Presentation on theme: "18th-century prescriptivism “Rules of grammar” Latin: correct and incorrect Peria qui nosci amare (Herculaneum) Pereat qui non scit amare English ? Ay,"— Presentation transcript:
18th-century prescriptivism “Rules of grammar” Latin: correct and incorrect Peria qui nosci amare (Herculaneum) Pereat qui non scit amare English ? Ay, here they be that dare and will disturb thee. My ancient incantations are too weak.
18th-century prescriptivism ic eomic beo þú ertþú bist hé ishé bið wé, gé, hí sindonwé beoð Ay, here they be that dare and will disturb thee. My ancient incantations are too weak. Old English:
18th-century prescriptivism I amI be thou artthou beest he ishe be(eth) we, ye, they arewe be Ay, here they be that dare and will disturb thee. My ancient incantations are too weak. Early Modern English:
18th-century prescriptivism Jonathan Swift, Proposal for Correcting, Improving, and Ascertaining the English Tongue (1712): Persons, as are generally allowed to be best qualified for such Work,.... should assemble at some appointed Time and Place, and... some Method should be thought on for ascertaining and fixing our Languge forever, after such Alterations are made in it as shall be thought requisite.
18th-century prescriptivism Grammars promote form-function symmetry, with a one-to-one relationship between function and form. (Poplack etc 88). Particular forms are associated with particular functions, and competing forms are eradicated. “Variability may be ignored, degraded by associating one or more of the variants with boors, foreigners, or the illiterate, or explained away by imbuing variant forms with subtle semantic distinctions” (Poplack etc 89)
18th-century prescriptivism Negative “... or explained away by imbuing variant forms with subtle semantic distinctions” (Poplack etc 89) Positive “... or by increasing semantic distinctions in the written language” - another mode of “enrichment”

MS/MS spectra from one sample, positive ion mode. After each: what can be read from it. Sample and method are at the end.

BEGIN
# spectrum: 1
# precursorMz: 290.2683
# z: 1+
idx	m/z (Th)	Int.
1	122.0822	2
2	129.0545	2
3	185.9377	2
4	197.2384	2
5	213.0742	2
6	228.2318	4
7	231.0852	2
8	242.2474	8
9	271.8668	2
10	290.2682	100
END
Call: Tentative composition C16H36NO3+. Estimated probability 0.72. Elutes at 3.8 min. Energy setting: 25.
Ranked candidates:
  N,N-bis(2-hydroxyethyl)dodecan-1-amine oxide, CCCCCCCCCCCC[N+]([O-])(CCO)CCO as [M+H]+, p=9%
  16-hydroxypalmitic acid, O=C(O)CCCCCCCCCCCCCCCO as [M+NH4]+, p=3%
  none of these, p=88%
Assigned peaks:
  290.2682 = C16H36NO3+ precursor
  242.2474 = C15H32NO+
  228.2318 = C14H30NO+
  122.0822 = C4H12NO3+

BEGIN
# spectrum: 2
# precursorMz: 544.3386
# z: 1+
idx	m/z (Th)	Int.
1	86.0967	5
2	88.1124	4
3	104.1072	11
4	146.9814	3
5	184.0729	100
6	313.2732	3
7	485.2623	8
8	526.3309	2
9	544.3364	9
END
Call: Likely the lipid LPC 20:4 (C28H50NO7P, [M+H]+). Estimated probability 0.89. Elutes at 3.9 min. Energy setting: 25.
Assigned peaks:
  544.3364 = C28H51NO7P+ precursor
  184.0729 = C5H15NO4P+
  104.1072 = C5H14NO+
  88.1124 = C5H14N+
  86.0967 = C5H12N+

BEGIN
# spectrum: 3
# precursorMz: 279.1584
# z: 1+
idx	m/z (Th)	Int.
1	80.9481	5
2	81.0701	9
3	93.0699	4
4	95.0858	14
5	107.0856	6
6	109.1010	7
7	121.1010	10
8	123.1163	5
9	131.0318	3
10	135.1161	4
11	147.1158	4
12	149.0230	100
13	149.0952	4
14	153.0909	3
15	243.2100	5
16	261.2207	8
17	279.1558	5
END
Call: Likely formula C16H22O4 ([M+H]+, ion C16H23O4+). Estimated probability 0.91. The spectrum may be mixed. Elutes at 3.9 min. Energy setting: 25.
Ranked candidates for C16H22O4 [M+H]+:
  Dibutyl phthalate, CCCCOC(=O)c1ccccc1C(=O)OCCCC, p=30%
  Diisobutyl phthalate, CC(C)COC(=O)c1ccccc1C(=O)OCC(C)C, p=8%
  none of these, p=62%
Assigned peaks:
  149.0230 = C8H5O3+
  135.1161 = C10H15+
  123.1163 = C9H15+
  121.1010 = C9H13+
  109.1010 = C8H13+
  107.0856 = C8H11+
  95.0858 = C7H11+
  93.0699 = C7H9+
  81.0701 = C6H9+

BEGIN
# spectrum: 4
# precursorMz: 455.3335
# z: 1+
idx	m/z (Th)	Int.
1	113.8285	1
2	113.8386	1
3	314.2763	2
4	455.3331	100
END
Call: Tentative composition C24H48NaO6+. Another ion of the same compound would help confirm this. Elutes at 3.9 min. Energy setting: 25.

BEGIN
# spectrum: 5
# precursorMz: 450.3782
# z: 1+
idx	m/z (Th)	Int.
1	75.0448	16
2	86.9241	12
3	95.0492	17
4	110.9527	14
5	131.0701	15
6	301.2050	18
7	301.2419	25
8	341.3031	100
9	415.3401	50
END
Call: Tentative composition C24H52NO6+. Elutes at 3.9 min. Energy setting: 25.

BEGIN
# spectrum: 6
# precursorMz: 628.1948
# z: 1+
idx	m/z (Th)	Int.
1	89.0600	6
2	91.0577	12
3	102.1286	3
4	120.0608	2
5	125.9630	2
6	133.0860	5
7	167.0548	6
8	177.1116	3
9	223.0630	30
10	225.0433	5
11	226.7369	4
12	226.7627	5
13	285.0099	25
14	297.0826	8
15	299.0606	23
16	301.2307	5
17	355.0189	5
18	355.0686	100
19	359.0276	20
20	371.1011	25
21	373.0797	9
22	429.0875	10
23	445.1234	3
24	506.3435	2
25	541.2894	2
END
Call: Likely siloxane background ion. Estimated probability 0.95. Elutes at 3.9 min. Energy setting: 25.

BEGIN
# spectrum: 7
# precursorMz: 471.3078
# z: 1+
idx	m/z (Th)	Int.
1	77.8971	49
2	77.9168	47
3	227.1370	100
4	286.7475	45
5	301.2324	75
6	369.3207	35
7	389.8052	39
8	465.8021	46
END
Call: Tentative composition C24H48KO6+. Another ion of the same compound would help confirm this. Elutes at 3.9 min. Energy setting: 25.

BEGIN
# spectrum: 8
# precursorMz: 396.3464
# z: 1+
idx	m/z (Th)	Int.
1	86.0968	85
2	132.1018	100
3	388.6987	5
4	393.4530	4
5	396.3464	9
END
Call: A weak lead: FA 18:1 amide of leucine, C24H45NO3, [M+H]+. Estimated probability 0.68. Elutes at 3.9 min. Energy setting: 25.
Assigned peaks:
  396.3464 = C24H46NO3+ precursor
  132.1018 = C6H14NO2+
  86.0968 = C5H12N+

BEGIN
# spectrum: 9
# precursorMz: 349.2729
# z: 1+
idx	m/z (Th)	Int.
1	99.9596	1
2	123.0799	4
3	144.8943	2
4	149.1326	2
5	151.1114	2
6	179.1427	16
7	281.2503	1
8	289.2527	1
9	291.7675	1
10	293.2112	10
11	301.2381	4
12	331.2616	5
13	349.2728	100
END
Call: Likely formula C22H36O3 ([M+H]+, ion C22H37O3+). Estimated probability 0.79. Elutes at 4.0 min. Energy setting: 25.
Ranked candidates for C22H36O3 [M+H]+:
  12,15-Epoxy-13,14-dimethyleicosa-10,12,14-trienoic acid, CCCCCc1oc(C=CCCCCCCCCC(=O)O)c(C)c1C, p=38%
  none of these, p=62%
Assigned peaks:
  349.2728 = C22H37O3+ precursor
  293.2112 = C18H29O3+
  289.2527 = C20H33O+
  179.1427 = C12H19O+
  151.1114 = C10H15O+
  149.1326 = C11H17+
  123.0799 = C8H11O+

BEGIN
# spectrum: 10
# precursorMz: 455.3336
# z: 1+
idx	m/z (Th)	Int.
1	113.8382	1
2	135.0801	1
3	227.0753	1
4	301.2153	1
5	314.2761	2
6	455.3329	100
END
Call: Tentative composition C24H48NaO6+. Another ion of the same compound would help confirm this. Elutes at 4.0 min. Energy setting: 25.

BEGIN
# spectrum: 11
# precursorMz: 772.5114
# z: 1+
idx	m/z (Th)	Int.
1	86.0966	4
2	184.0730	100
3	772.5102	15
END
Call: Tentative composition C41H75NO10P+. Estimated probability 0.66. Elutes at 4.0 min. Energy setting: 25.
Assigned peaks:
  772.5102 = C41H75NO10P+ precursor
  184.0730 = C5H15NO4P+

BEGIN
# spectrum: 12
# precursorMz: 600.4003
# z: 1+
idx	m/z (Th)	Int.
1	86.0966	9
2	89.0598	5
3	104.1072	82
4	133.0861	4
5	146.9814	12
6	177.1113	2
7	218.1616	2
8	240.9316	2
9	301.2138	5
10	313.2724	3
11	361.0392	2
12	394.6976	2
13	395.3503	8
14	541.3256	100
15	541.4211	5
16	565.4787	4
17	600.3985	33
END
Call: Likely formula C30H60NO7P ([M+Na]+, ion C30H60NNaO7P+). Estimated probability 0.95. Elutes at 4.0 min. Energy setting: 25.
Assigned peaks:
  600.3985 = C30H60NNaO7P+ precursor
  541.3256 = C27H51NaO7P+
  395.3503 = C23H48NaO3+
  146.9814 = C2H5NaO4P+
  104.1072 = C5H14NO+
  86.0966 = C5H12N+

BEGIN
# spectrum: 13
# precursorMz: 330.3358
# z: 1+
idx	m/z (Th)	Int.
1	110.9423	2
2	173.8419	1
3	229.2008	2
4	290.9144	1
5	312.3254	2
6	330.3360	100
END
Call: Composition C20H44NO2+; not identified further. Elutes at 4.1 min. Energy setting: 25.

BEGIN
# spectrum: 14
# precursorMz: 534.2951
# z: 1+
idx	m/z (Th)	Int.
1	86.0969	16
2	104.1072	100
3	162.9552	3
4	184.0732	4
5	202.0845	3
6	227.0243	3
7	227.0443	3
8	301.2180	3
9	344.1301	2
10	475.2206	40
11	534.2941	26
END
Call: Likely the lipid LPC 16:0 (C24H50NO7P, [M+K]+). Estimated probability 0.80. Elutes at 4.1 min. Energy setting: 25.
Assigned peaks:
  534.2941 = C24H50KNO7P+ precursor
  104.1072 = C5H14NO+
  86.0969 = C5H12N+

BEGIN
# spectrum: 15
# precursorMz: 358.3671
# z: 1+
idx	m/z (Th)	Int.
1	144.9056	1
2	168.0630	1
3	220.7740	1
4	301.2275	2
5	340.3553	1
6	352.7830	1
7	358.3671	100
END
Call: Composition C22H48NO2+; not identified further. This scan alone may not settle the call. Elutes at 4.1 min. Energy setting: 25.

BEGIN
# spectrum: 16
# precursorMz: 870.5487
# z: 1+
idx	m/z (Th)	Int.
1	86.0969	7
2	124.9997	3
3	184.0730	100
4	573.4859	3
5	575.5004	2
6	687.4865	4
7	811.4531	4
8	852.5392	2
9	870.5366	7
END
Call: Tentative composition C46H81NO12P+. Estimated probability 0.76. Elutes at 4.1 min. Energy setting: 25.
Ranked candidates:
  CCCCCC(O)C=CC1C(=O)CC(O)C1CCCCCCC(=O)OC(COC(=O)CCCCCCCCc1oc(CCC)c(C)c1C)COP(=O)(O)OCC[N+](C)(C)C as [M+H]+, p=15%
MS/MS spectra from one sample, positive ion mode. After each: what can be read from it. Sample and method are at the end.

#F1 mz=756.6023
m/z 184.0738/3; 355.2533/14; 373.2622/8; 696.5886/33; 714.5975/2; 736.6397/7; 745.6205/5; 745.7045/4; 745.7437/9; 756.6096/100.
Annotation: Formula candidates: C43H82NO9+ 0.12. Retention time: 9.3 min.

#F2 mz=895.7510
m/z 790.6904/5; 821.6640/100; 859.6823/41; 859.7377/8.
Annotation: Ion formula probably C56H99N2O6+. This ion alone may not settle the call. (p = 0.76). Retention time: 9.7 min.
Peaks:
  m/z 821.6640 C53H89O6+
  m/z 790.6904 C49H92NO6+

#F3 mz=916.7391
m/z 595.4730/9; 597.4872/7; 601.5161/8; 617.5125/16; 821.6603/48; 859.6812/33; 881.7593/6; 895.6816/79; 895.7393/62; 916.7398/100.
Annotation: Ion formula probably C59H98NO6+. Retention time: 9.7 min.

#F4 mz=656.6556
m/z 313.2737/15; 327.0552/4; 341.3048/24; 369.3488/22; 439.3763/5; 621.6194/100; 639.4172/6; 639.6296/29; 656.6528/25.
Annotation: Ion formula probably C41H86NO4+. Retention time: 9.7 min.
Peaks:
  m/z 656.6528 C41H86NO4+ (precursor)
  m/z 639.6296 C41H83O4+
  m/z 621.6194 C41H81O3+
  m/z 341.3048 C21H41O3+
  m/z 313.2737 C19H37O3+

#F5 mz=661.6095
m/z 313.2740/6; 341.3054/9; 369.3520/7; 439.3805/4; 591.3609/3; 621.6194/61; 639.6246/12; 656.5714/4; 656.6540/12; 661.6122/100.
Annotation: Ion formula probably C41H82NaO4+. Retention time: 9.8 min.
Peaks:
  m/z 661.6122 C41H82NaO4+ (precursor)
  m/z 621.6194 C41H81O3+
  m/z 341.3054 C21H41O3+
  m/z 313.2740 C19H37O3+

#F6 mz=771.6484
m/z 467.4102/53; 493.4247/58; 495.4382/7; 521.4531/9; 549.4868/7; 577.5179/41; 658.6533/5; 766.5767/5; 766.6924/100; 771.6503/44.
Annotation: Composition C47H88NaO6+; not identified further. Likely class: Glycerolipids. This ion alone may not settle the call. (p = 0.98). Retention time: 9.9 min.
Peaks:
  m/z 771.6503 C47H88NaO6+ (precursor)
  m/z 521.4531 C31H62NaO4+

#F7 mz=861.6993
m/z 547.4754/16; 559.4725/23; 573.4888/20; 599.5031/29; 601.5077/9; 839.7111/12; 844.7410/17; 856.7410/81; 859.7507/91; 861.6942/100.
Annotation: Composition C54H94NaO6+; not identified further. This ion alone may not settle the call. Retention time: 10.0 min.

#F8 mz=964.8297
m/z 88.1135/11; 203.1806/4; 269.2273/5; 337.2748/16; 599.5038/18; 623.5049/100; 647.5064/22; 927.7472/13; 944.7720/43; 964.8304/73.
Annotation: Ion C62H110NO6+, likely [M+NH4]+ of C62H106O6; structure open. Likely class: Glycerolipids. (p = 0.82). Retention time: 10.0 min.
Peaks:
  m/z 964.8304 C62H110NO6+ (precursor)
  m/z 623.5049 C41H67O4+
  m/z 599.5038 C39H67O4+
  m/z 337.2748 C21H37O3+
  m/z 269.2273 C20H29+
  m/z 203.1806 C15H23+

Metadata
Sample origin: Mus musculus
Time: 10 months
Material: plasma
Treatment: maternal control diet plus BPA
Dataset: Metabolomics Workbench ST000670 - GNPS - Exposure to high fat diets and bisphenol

18th-century prescriptivism Dr Samuel Johnson, A Dictionary of the English Language, 1755 Robert Lowth (larter Bishop of London), Short Introduction to English Grammar 1762
I be coming you was a-trying too hard he done it I seen/seed him yesterday that’s the man what I saw that’s the bloke as done it I didn't see nothing mér langar, mig hlakkar til, læknirarnir segja ég heimsótti dóttir mína
18th-century prescriptivism which / who (as, at, what) shall / will was / were is-are / be double negative (negative concord) don't split the infinitive ('to bravely tread') don't use prepositions to end sentences with bigger than he/him It is I/me apostrophe 's in the possessive form
18th-century prescriptivism apostrophe 's in the possessive form: the king’s, the king’s the child’s, the children’s
18th-century prescriptivism Rules of spelling full, beautiful, doubt, queen, quean lady, ladie, ladye evident, important, attendant, superintendent Etymonline, ‘-ent’: suffix forming adjectives from nouns or verbs, from Fr. - ent, from L. -entem, pp. ending of verbs in -ere/-ire. O.Fr. changed many to -ant but after c.1500 some in Eng. were changed back to what was supposed to be correct L
18th-century prescriptivism Your language is wrong; mine is right. You have to learn mine. description prescription proscription
18th-century prescriptivism Standardization is practical and necessary. All history is progress from worse to better ? enrichment: elaboration of the written language ?